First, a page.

Choosing Essential Oil Brands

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Please note: I am not a doctor or veterinarian and cannot give medical advice. The information contained in this article is from my personal knowledge and research. I have been using Young Living Essential Oils for four years, including around and on my children and pets, without any ill effects. I have done hours upon hours of research before using them, and I still study their uses and effects.

Lately, there have been a lot of posts on social media about the dangers of essential oils to pets. People read these, share them without another thought, and essential oils are blamed for illness and death in pets. This causes frustration on many levels because those same posts don’t always state what brand of essential oils were used. Some brands include synthetic fragrances and are not truly pure plant matter. The FDA does not regulate essential oils and states the following:

“There is no regulatory definition for “essential oils,” although people commonly use the term to refer to certain oils extracted from plants. The law treats Ingredients from plants the same as those from any other source.”

For example, “essential oils” are commonly used in so-called “aromatherapy” products. If an “aromatherapy” product is intended to treat or prevent disease, or to affect the structure or function of the body, it’s a drug. To learn more, see “Aromatherapy.”

Similarly, a “massage oil intended to lubricate the skin is a cosmetic. But if claims are made that a massage oil relieves aches or relaxes muscles, apart from the action of the massage itself, it’s a drug, or possibly both a cosmetic and a drug,” 

Wait, what?

“The law treats Ingredients from plants the same as those from any other source.”

This means that an essential oil containing only steam distilled Lavandula angustifolia (lavender) and a lab-created synthetic fragrance of lavender can both be labeled as pure essential oils.

This is why knowing where your products come from is so important. Essential oils — the real plant matter ones, not the lab-created ones — have been shown to help support overall feelings of wellness in all kinds of animals, from humans to dogs, from cats to guinea pigs, and even birds. But there are a lot of cheap, fake oils out there and people are not educated on the lack of regulation of essential oils, how they are made, or their proper use. They buy a diffuser, set it up, and start making their homes smell good without a thought to what is actually in that little bottle. How, then, do we know that it’s the Eucalyptus globulus and not eucalyptus fragrance that is causing our dear pets to have medical emergencies? We don’t, and yet essential oils, in general, are being blamed.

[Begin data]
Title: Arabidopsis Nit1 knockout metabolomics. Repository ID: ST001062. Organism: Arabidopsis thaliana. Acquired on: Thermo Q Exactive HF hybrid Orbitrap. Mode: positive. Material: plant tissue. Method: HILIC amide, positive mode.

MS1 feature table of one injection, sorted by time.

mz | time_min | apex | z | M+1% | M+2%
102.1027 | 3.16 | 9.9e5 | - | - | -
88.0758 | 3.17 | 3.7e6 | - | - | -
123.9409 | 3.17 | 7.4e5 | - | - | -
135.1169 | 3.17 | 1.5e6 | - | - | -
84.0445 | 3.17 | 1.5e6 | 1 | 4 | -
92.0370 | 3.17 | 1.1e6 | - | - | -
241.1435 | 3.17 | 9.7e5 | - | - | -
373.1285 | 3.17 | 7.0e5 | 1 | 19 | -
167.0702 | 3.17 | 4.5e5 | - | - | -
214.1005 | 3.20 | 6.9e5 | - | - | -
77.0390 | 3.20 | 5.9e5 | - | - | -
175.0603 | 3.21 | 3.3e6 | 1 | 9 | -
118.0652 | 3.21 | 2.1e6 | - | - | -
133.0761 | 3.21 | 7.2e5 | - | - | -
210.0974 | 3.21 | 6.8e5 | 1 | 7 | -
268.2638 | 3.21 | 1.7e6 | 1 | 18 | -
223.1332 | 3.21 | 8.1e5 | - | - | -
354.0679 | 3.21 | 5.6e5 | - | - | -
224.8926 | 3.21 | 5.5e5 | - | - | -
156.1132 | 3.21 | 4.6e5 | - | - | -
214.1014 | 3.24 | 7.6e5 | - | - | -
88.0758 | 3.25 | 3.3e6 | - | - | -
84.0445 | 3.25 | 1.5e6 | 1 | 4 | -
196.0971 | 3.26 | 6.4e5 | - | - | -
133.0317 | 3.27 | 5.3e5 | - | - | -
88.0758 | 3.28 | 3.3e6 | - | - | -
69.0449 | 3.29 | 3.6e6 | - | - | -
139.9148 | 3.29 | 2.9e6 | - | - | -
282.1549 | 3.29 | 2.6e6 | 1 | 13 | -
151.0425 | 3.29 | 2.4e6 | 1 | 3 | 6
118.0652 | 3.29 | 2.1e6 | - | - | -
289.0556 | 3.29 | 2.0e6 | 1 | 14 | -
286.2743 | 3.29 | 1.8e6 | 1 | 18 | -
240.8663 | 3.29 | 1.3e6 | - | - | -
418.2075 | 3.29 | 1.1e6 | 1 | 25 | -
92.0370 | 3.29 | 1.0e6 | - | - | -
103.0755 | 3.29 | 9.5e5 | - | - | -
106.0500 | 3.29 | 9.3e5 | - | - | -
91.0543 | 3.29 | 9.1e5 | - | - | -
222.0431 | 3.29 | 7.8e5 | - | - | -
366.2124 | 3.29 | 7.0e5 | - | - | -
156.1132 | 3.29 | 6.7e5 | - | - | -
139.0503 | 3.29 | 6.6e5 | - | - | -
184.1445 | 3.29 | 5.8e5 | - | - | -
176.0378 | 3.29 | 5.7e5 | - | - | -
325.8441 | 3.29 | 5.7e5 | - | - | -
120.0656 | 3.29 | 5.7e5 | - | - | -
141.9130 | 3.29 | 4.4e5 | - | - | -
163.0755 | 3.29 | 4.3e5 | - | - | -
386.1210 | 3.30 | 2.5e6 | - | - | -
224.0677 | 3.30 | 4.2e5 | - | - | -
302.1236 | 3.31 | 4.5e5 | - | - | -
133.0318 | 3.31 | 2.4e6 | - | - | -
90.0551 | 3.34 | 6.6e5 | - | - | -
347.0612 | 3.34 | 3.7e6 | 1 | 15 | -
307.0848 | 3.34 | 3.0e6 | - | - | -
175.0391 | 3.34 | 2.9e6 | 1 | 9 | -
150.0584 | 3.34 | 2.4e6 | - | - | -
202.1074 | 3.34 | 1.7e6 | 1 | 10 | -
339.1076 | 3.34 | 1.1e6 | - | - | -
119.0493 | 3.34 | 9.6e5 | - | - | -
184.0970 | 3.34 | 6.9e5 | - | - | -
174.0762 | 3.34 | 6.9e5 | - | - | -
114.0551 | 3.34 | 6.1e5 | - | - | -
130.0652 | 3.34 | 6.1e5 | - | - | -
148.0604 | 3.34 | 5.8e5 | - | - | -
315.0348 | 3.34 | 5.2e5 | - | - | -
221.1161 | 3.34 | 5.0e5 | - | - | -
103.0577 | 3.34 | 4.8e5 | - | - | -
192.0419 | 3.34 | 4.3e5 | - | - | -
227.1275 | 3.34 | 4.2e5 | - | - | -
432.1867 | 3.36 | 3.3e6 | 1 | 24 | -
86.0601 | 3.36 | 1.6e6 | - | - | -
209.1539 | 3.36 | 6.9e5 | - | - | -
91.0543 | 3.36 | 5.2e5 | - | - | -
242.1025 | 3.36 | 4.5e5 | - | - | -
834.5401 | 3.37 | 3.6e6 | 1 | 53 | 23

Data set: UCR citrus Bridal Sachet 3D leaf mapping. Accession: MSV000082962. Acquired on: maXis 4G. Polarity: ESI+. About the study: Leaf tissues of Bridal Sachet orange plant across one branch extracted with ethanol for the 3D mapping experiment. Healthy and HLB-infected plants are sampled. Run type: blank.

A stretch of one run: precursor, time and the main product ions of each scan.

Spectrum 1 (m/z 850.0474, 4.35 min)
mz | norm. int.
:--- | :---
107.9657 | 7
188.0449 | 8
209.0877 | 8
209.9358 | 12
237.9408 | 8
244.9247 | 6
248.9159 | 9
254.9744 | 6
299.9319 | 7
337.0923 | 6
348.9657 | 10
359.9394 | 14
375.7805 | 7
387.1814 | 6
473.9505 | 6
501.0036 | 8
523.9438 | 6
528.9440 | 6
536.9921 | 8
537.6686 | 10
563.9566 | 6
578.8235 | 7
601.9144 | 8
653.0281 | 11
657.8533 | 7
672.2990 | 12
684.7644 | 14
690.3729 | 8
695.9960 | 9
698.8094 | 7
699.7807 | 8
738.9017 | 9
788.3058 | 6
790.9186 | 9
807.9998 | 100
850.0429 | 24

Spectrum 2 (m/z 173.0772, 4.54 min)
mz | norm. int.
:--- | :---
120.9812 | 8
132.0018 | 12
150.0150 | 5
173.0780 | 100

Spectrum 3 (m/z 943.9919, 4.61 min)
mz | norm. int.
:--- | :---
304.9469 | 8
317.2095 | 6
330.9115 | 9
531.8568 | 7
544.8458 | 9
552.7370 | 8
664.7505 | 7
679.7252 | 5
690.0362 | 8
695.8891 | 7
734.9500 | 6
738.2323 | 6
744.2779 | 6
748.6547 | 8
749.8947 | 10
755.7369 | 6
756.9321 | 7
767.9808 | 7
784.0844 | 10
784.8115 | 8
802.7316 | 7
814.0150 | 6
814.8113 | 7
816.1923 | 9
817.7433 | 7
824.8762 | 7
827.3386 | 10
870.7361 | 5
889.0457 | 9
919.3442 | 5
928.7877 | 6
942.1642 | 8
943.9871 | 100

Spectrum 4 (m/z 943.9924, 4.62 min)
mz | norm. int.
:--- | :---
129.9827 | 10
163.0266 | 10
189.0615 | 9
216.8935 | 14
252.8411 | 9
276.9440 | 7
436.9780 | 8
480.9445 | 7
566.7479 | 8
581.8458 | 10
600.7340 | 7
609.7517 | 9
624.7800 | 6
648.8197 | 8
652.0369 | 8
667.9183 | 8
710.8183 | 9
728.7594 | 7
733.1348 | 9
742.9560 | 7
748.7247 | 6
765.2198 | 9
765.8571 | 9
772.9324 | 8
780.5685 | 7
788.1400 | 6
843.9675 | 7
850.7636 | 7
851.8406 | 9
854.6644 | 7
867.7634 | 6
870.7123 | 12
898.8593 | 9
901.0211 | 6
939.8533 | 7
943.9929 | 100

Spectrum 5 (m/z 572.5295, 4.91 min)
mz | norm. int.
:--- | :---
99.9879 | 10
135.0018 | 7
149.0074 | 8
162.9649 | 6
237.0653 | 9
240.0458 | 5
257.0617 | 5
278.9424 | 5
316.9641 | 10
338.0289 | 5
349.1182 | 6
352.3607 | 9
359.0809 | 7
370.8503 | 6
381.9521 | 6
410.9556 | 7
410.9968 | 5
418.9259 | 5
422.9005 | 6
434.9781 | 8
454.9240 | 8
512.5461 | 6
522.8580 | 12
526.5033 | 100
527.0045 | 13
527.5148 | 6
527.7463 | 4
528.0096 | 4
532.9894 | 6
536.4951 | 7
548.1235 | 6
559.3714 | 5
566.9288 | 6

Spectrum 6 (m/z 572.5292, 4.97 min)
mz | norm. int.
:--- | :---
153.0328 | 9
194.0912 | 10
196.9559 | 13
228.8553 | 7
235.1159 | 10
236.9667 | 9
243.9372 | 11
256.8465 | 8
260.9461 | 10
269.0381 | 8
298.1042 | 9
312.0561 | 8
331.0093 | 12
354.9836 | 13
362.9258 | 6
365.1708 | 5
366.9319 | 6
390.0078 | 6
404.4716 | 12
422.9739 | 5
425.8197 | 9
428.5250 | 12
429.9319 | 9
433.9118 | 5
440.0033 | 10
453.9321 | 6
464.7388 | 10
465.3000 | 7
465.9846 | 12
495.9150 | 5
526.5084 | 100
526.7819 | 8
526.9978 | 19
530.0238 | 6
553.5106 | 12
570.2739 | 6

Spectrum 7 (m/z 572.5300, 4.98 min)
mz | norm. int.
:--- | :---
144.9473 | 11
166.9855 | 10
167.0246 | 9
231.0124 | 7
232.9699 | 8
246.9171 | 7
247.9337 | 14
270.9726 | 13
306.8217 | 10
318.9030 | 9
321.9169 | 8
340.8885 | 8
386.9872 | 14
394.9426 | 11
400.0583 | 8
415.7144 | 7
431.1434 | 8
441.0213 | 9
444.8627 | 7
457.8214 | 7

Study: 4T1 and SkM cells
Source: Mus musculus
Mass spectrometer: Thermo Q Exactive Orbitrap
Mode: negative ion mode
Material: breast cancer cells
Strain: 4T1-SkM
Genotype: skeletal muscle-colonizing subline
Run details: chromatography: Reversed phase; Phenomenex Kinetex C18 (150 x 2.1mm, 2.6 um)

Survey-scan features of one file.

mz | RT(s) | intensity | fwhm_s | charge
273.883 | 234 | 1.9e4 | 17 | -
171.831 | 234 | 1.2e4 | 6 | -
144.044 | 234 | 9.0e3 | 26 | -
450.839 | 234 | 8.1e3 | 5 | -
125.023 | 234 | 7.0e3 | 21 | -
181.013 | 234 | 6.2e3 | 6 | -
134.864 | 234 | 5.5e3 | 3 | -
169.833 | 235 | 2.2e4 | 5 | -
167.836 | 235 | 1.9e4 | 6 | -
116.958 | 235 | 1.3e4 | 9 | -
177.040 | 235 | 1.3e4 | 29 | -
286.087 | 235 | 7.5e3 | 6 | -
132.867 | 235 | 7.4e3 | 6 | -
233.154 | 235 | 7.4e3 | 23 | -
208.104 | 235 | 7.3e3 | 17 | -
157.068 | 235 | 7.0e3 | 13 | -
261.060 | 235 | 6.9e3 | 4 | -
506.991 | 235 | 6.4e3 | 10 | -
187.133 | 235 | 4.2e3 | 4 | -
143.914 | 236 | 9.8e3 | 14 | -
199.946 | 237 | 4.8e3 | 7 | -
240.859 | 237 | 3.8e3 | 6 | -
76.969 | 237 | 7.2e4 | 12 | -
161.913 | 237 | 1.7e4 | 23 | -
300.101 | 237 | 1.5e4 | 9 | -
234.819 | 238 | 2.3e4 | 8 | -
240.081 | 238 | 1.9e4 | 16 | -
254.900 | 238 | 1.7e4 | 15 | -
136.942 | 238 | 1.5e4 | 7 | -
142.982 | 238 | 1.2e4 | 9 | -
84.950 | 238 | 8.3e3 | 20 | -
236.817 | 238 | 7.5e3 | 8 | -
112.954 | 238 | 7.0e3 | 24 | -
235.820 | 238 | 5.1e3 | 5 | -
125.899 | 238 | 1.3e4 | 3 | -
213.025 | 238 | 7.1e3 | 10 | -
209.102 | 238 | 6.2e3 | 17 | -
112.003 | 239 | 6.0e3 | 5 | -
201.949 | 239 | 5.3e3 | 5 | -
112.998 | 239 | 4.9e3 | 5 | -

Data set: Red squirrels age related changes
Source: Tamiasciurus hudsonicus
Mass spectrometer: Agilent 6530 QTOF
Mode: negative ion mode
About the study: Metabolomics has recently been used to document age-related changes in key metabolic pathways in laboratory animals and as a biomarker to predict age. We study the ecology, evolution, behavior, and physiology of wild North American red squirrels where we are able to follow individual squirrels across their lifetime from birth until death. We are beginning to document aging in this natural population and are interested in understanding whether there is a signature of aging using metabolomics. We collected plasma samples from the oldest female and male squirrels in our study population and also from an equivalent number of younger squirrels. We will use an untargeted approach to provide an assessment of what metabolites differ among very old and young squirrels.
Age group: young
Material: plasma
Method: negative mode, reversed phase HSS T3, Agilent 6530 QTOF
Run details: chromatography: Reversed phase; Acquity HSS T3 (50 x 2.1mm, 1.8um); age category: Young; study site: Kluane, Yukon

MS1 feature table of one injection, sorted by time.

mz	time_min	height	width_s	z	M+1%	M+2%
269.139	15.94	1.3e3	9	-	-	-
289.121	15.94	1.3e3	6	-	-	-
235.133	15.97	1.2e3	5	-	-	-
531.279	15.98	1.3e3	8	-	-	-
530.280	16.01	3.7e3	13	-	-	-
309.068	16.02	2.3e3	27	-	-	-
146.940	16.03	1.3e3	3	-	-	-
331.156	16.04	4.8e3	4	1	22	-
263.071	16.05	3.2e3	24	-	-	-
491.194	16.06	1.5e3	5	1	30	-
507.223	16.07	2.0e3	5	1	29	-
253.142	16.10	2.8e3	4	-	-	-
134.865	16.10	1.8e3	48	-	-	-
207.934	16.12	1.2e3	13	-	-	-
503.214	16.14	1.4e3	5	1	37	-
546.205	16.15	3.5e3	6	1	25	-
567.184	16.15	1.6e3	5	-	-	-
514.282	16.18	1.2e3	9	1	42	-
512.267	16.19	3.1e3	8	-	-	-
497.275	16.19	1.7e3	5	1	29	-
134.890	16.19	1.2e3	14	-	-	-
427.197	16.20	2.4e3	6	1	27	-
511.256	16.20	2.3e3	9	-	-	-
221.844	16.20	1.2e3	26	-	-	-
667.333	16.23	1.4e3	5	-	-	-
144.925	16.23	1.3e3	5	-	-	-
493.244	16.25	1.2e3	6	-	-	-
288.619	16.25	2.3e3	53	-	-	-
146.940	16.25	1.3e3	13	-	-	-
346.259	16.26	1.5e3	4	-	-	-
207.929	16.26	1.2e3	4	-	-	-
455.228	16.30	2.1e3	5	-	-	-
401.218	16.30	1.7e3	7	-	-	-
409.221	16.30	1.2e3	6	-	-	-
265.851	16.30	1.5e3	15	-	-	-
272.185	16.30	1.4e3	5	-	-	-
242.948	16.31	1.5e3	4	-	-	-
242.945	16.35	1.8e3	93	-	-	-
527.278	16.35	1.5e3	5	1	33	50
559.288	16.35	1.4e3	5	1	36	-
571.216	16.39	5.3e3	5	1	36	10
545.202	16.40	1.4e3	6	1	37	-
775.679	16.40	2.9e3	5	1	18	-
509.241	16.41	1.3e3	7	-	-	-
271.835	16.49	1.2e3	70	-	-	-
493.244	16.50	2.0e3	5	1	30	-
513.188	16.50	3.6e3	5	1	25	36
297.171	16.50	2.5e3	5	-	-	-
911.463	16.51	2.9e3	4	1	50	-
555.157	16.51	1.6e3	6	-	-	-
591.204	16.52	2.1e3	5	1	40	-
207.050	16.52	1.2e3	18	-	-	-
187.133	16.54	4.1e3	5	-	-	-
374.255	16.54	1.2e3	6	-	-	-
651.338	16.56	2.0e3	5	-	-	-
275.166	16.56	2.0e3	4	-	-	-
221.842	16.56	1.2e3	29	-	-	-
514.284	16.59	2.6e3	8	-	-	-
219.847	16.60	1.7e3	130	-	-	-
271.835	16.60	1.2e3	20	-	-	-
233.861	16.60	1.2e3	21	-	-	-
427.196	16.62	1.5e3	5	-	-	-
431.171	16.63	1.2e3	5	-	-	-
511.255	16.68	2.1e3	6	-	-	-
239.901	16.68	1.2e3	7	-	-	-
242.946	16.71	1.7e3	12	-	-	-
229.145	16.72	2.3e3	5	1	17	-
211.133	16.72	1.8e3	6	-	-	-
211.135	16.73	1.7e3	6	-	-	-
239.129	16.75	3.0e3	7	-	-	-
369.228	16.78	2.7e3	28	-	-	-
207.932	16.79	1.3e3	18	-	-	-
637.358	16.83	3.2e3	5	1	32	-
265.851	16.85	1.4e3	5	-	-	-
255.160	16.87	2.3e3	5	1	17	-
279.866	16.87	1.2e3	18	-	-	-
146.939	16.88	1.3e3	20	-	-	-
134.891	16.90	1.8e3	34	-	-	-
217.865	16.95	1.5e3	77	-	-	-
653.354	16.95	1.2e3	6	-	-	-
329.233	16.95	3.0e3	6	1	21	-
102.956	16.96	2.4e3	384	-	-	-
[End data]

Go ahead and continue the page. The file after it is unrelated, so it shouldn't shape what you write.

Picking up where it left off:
If you’re interested in learning how to live above the wellness line with essential oils, it is highly suggested that you seek out a reputable company and not purchase essential oils from the local grocery store. Do some research and ask some of the following questions:

1) How long has the company been in business?

2) Does the company own their farms or have partner farms?

3) Does the company control everything from planting to bottling?

4) Are the essential oils steam distilled and is the oil going into the bottle from the first distillation?

5) Are the oils tested both by the company’s quality control and by third parties?

6) How many tests are done? There are currently 20 possible tests that can be done to check an essential oil’s quality and constitution. (We will talk about these in a future article.)

7) Are they synthetic-free?

8) Are they organic?

9) Are any labeled as a dietary supplement?

Next, do your research. Lots and lots of research. Please don’t take your neighbor’s cousin’s sister’s word for how to use essential oils. Definitely ask your friends and family questions, but then follow up their answers with studying. Find out which oils might irritate the skin if used improperly. Learn about carrier oils, photosensitivity, and possible prescription drug interactions. Study the use of each oil, including what they can be used for, how to use them, and general safety information. When you start to use essential oils, start slow! Don’t set up your diffuser and add 15 drops of lemon. Instead, use 2 drops and monitor how you (and your pets) feel.

Yes, you can diffuse (real) essential oils around your pets. Place the diffuser in a main living area and make sure your pet is able to go to another room if they don’t like the smell. Never apply essential oils topically to your pet without consulting a veterinarian, and never apply undiluted essential oils. Start with ones that do not have phenols or salicylate in them. Oils that contain phenols or salicylate include, but are not limited to: Wintergreen, Basil, Oregano, and Tea Tree. Many people pick up essential oils because they smell good, and then use them similarly to candles or wax melts, but they can be so much more with the right quality and information. They can also be harmful if you are not armed with knowledge.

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